We're probably just a couple of decades away from the day when humanity collectively decides that World War II just didn't happen, that the whole thing was just too insane to be real. We're pretty confident that if there is ever a war crazier than WWII, none of us will survive it.
The best evidence of how batshit things got is that so many of the weirder stories just became footnotes in your history book. For instance, we bet that before today you had no idea that ...
5The Nazis Had A Supervillain Arctic Base To Make Nukes ... And 11 Men Took It Out
Picture the scene: A small group of WWII Norwegian commandos (basically, Vikings with tommy guns) are skiing away from an Arctic Nazi base with 3,000 pissed-off German soldiers on their tails. Why are the Nazis so angry? Because the Norwegians just set off explosive charges inside the aforementioned base, ruining Germany's chances of producing nuclear weapons. Yep, Adolf Hitler could have had some nukes to play with if it wasn't for these guys:
The most impressive part? They managed to tow their balls all the way up there.
This sounds like some badass Kirk Douglas movie (in fact, it is), but it's exactly what happened during Operation Gunnerside in 1943. When the Germans rudely came to crash on Norway's couch in the early '40s, they took over a factory up in Telemark that produced heavy water -- aka, exactly the thing they needed to make plutonium. The Allies, realizing that "Nazis with ingredients for an atom bomb" was a somewhat undesirable situation, sent 30 British Army officers to sabotage the plant, but a combination of awful weather conditions and the Gestapo killed the entire group. So, the Allies sent something even more deadly than 30 Brits: 11 Norwegians.
As if the mission wasn't insane enough, the Germans then decided to beef up the plant's defenses, sprinkling mines, floodlights, and guards all over the place. The only way to get into Hitler's Arctic nuke factory was a Nazi-held bridge over a 660-foot ice gorge, because sometimes history sounds like shit that we just made up.
Anders Beer Wilse
It looked like this, but covered in snow and swastikas.
Or at least the Germans thought that was the only way in -- the Norwegians simply climbed down the supposedly un-scalable ice gorge and snuck into the factory. They laid the explosives and were about to light the fuse and escape, but (and none of this is a joke) the base's Norwegian caretaker, whom they were holding at gunpoint, announced he'd lost his glasses and refused to leave until they were found. Naturally, the commandos put the "stop Hitler from getting the bomb" plan on hold until they'd located gramps' glasses.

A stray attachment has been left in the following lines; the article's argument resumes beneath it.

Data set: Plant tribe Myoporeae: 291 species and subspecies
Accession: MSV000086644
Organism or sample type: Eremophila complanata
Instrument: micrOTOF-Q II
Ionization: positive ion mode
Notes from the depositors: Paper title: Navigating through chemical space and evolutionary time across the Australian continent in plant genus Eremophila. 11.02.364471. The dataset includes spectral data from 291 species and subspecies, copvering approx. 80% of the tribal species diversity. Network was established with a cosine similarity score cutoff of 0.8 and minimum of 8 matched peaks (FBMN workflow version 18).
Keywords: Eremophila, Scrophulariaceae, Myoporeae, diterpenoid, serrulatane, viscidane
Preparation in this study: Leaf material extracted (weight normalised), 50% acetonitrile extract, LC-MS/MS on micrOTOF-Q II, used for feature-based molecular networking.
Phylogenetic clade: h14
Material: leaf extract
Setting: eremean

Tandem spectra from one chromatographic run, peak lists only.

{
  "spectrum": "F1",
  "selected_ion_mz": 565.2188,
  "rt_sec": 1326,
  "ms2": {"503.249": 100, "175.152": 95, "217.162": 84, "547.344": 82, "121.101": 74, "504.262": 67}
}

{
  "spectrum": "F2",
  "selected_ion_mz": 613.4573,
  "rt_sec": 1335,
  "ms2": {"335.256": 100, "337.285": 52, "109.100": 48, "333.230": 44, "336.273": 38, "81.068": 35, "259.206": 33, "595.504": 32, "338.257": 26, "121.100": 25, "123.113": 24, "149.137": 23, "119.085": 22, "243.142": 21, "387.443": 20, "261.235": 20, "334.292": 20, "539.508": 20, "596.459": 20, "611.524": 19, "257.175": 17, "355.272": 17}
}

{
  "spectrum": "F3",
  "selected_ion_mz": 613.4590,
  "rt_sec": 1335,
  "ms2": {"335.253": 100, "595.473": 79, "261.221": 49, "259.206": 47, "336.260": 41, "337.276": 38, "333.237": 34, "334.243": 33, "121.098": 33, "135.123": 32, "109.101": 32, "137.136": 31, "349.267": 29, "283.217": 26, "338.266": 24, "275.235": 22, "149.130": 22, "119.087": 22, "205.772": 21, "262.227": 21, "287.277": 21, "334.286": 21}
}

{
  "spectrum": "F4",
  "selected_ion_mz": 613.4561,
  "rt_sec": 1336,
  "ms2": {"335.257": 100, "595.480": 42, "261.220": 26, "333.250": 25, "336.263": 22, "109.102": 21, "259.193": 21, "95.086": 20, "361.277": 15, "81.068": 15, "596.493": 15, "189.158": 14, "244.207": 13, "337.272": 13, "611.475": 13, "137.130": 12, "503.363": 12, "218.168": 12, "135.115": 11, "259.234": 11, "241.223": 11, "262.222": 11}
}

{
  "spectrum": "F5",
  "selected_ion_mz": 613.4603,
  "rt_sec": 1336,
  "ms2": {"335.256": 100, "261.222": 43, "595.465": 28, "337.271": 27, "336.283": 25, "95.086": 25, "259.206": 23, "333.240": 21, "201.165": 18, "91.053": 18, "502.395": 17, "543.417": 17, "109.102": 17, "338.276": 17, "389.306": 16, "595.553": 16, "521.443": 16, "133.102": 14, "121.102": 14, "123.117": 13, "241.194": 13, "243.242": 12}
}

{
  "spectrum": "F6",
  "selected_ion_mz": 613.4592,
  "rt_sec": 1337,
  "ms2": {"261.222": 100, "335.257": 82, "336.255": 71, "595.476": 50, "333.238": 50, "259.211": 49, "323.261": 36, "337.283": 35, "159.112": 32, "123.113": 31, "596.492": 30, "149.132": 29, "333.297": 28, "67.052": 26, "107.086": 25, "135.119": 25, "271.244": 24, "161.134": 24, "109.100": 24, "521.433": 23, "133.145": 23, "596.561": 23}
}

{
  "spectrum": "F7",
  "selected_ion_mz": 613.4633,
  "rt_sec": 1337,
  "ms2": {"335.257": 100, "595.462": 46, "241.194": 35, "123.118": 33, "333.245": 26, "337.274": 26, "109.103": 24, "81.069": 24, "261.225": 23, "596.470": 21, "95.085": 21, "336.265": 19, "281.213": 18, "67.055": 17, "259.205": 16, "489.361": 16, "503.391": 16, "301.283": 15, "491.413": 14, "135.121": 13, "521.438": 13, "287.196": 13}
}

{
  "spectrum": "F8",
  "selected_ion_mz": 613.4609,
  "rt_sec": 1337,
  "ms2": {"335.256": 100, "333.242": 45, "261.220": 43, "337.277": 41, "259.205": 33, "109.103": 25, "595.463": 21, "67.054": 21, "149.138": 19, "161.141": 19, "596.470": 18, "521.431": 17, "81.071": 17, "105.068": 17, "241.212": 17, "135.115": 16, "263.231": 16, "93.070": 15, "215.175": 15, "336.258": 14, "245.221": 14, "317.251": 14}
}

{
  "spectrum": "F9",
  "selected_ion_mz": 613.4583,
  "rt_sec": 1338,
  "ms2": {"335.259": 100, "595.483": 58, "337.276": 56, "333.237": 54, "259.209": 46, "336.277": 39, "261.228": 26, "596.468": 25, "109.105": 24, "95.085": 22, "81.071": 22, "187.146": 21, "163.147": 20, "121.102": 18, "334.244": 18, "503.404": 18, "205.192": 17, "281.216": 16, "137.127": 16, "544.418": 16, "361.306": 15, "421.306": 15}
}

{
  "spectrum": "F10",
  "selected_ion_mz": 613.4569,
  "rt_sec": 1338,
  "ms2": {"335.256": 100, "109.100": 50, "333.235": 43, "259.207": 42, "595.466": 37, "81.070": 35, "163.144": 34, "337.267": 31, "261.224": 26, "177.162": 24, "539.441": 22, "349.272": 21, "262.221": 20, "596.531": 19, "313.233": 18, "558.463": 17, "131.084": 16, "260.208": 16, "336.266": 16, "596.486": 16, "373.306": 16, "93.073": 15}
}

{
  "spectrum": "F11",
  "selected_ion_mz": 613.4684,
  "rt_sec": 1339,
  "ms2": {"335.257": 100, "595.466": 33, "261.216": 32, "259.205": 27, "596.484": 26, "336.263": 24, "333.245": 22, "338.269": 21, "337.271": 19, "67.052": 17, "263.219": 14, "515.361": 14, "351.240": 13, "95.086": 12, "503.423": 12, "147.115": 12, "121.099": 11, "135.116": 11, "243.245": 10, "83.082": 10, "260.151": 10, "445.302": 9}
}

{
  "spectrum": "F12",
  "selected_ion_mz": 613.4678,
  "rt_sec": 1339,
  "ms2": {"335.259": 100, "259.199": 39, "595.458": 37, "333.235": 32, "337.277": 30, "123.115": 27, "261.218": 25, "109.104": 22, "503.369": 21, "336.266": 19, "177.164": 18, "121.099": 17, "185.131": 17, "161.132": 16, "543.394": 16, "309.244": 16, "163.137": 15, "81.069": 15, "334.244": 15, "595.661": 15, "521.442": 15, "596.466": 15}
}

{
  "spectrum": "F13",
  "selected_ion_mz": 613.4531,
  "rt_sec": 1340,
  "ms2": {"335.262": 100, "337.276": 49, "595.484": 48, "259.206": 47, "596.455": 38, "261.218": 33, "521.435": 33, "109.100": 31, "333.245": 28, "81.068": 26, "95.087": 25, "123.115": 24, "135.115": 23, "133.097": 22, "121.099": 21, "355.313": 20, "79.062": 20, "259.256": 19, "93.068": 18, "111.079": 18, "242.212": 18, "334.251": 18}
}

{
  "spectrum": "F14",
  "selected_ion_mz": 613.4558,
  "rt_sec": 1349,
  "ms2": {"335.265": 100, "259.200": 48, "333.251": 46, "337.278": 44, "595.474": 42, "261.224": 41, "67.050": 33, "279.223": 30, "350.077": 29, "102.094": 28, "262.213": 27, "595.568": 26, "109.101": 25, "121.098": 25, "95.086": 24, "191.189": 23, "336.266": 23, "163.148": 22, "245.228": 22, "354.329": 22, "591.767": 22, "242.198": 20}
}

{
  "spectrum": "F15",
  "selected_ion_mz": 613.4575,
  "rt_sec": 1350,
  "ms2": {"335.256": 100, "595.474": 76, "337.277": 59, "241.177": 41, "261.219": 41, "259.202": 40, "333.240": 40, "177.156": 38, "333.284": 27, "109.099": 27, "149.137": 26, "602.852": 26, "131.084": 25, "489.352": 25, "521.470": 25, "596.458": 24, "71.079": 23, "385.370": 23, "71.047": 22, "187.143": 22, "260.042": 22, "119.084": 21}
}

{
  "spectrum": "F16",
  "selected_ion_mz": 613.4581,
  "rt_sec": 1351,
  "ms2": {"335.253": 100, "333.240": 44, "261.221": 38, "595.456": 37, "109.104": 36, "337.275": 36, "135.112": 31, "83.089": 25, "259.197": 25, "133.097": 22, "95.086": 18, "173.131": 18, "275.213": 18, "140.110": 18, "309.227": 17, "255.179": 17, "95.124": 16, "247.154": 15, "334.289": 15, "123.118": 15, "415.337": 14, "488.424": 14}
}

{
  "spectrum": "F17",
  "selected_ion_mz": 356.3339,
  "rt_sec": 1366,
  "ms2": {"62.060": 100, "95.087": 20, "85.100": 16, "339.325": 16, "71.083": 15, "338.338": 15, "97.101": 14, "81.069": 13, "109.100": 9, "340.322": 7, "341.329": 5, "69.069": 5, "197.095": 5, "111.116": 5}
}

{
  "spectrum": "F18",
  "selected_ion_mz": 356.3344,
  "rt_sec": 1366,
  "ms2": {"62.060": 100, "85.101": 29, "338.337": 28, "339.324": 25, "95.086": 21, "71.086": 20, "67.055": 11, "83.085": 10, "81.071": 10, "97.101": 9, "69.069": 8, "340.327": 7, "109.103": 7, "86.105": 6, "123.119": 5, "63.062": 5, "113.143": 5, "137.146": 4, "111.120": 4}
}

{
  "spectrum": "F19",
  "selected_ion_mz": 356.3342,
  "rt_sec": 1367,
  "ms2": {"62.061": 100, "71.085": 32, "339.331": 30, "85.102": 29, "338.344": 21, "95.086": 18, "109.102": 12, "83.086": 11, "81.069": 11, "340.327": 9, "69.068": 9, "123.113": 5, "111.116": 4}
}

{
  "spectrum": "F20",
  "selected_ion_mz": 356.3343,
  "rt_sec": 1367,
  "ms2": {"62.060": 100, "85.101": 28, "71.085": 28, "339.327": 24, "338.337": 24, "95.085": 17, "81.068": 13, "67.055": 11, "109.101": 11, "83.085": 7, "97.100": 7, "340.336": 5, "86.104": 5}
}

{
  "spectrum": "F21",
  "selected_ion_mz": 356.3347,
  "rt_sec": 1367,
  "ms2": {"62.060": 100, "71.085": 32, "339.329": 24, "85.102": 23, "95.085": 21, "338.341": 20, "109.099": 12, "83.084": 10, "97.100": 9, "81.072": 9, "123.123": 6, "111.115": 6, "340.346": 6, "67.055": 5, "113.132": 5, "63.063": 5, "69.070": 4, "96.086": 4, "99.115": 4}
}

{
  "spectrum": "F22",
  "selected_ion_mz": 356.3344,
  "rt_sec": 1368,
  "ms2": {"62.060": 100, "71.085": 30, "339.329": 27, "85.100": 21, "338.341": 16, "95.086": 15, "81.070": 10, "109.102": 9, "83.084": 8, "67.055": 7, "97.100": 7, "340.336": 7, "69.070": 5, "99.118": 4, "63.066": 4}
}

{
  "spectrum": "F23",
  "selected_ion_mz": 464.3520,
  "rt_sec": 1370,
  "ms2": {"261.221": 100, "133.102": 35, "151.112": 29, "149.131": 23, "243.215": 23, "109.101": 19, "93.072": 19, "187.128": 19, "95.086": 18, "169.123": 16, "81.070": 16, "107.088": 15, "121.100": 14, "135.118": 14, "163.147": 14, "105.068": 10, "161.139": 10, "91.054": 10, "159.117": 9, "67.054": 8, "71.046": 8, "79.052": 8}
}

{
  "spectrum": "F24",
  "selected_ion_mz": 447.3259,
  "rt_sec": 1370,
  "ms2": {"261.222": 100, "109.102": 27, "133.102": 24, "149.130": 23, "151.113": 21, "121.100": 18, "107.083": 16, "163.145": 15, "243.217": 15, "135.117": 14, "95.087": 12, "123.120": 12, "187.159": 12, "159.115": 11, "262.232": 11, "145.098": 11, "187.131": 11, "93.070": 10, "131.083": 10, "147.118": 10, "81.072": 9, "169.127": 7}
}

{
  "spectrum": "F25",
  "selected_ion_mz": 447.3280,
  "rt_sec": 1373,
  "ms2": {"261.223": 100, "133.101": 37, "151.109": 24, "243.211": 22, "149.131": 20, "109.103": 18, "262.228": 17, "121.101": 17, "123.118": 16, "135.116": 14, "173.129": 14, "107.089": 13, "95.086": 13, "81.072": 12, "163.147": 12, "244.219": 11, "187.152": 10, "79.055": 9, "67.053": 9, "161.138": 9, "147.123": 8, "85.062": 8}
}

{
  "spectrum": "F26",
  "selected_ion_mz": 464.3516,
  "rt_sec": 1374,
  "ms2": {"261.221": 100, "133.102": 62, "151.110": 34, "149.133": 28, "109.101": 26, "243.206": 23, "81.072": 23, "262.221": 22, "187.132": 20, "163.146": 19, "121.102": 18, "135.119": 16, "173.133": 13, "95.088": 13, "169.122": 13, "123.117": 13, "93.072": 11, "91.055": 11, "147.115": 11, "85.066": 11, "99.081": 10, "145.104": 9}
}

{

Hallvard Straume/Wiki Commons
At which point he put them on and went, "Oh, shit, you guys aren't janitors."
Not only did the commandos complete their mission without casualties (they released the caretaker and another civilian as soon as the fuses were lit) and get medals up their asses, one of them (and three other Norwegians) actually came back later to sink the ferry the Germans were trying to use to evacuate the heavy water they already had. Jesus. We know these were literally Nazis and the fate of the world was at stake, but that just feels like bullying now, Norway.
4Japan Was Building A Tesla-Inspired "Death Ray"
The revolutionary ideas of Nikola Tesla have inspired electric car manufacturers, awesome T-shirts, and the "revolutionary" ideas of Thomas Edison. What you might not know is that Tesla also caused WWII-era Japan to aspire to even higher levels of batshit insanity when he uttered two little words: "death" and "ray."
Dickenson V. Alley
"Ooooh, are those tentacles?"
After famously inventing an earthquake machine, alternating current, and even drones, Tesla claimed in 1934 that he had a "death beam" that could wipe out entire armies. This was never proven, and most of the world didn't seem to take the idea very seriously ... except for Japan, who took it seriously enough to give their scientists the dramatic sum of 1 million yen to build one of these things. Future Nobel Prize winner Sin-Itiro Tomonaga was involved in the appropriately titled "Project Power," which by the end of the war had produced a legit death-ray prototype capable of killing at a distance of up to half a mile. The catch: The target had to stand perfectly still for five to 10 minutes, so this doomsday device would have been effective only against the extremely lazy.
"Samuels! Nooooooooooooooooo ... Hey, Samuels, can you stand over here?"
The prototype wasn't particularly cool-looking, either. It was just a magnetron (equipment mostly used for radars back then) and a 75-foot mirror, which is generally not something you'd try to haul to a battlefield. Still, it was a work in progress, and it did work -- Japan's mad scientists successfully tested it against tied-up rabbits, monkeys, and marmots, and even managed to use it to stop a motor (if the hood was up). One of the experimenters tested it on himself for a few seconds and felt dizzy and fatigued for the next 24 hours. Presumably, he grew into a giant and stomped Tokyo after that.
Japan never got a chance to whip out their death ray during battle. We have no idea what happened to the prototype (some say they threw it into a lake), but we can only hope some American soldier snuck it home and used it to cook hamburgers from a mile away on the Fourth of July.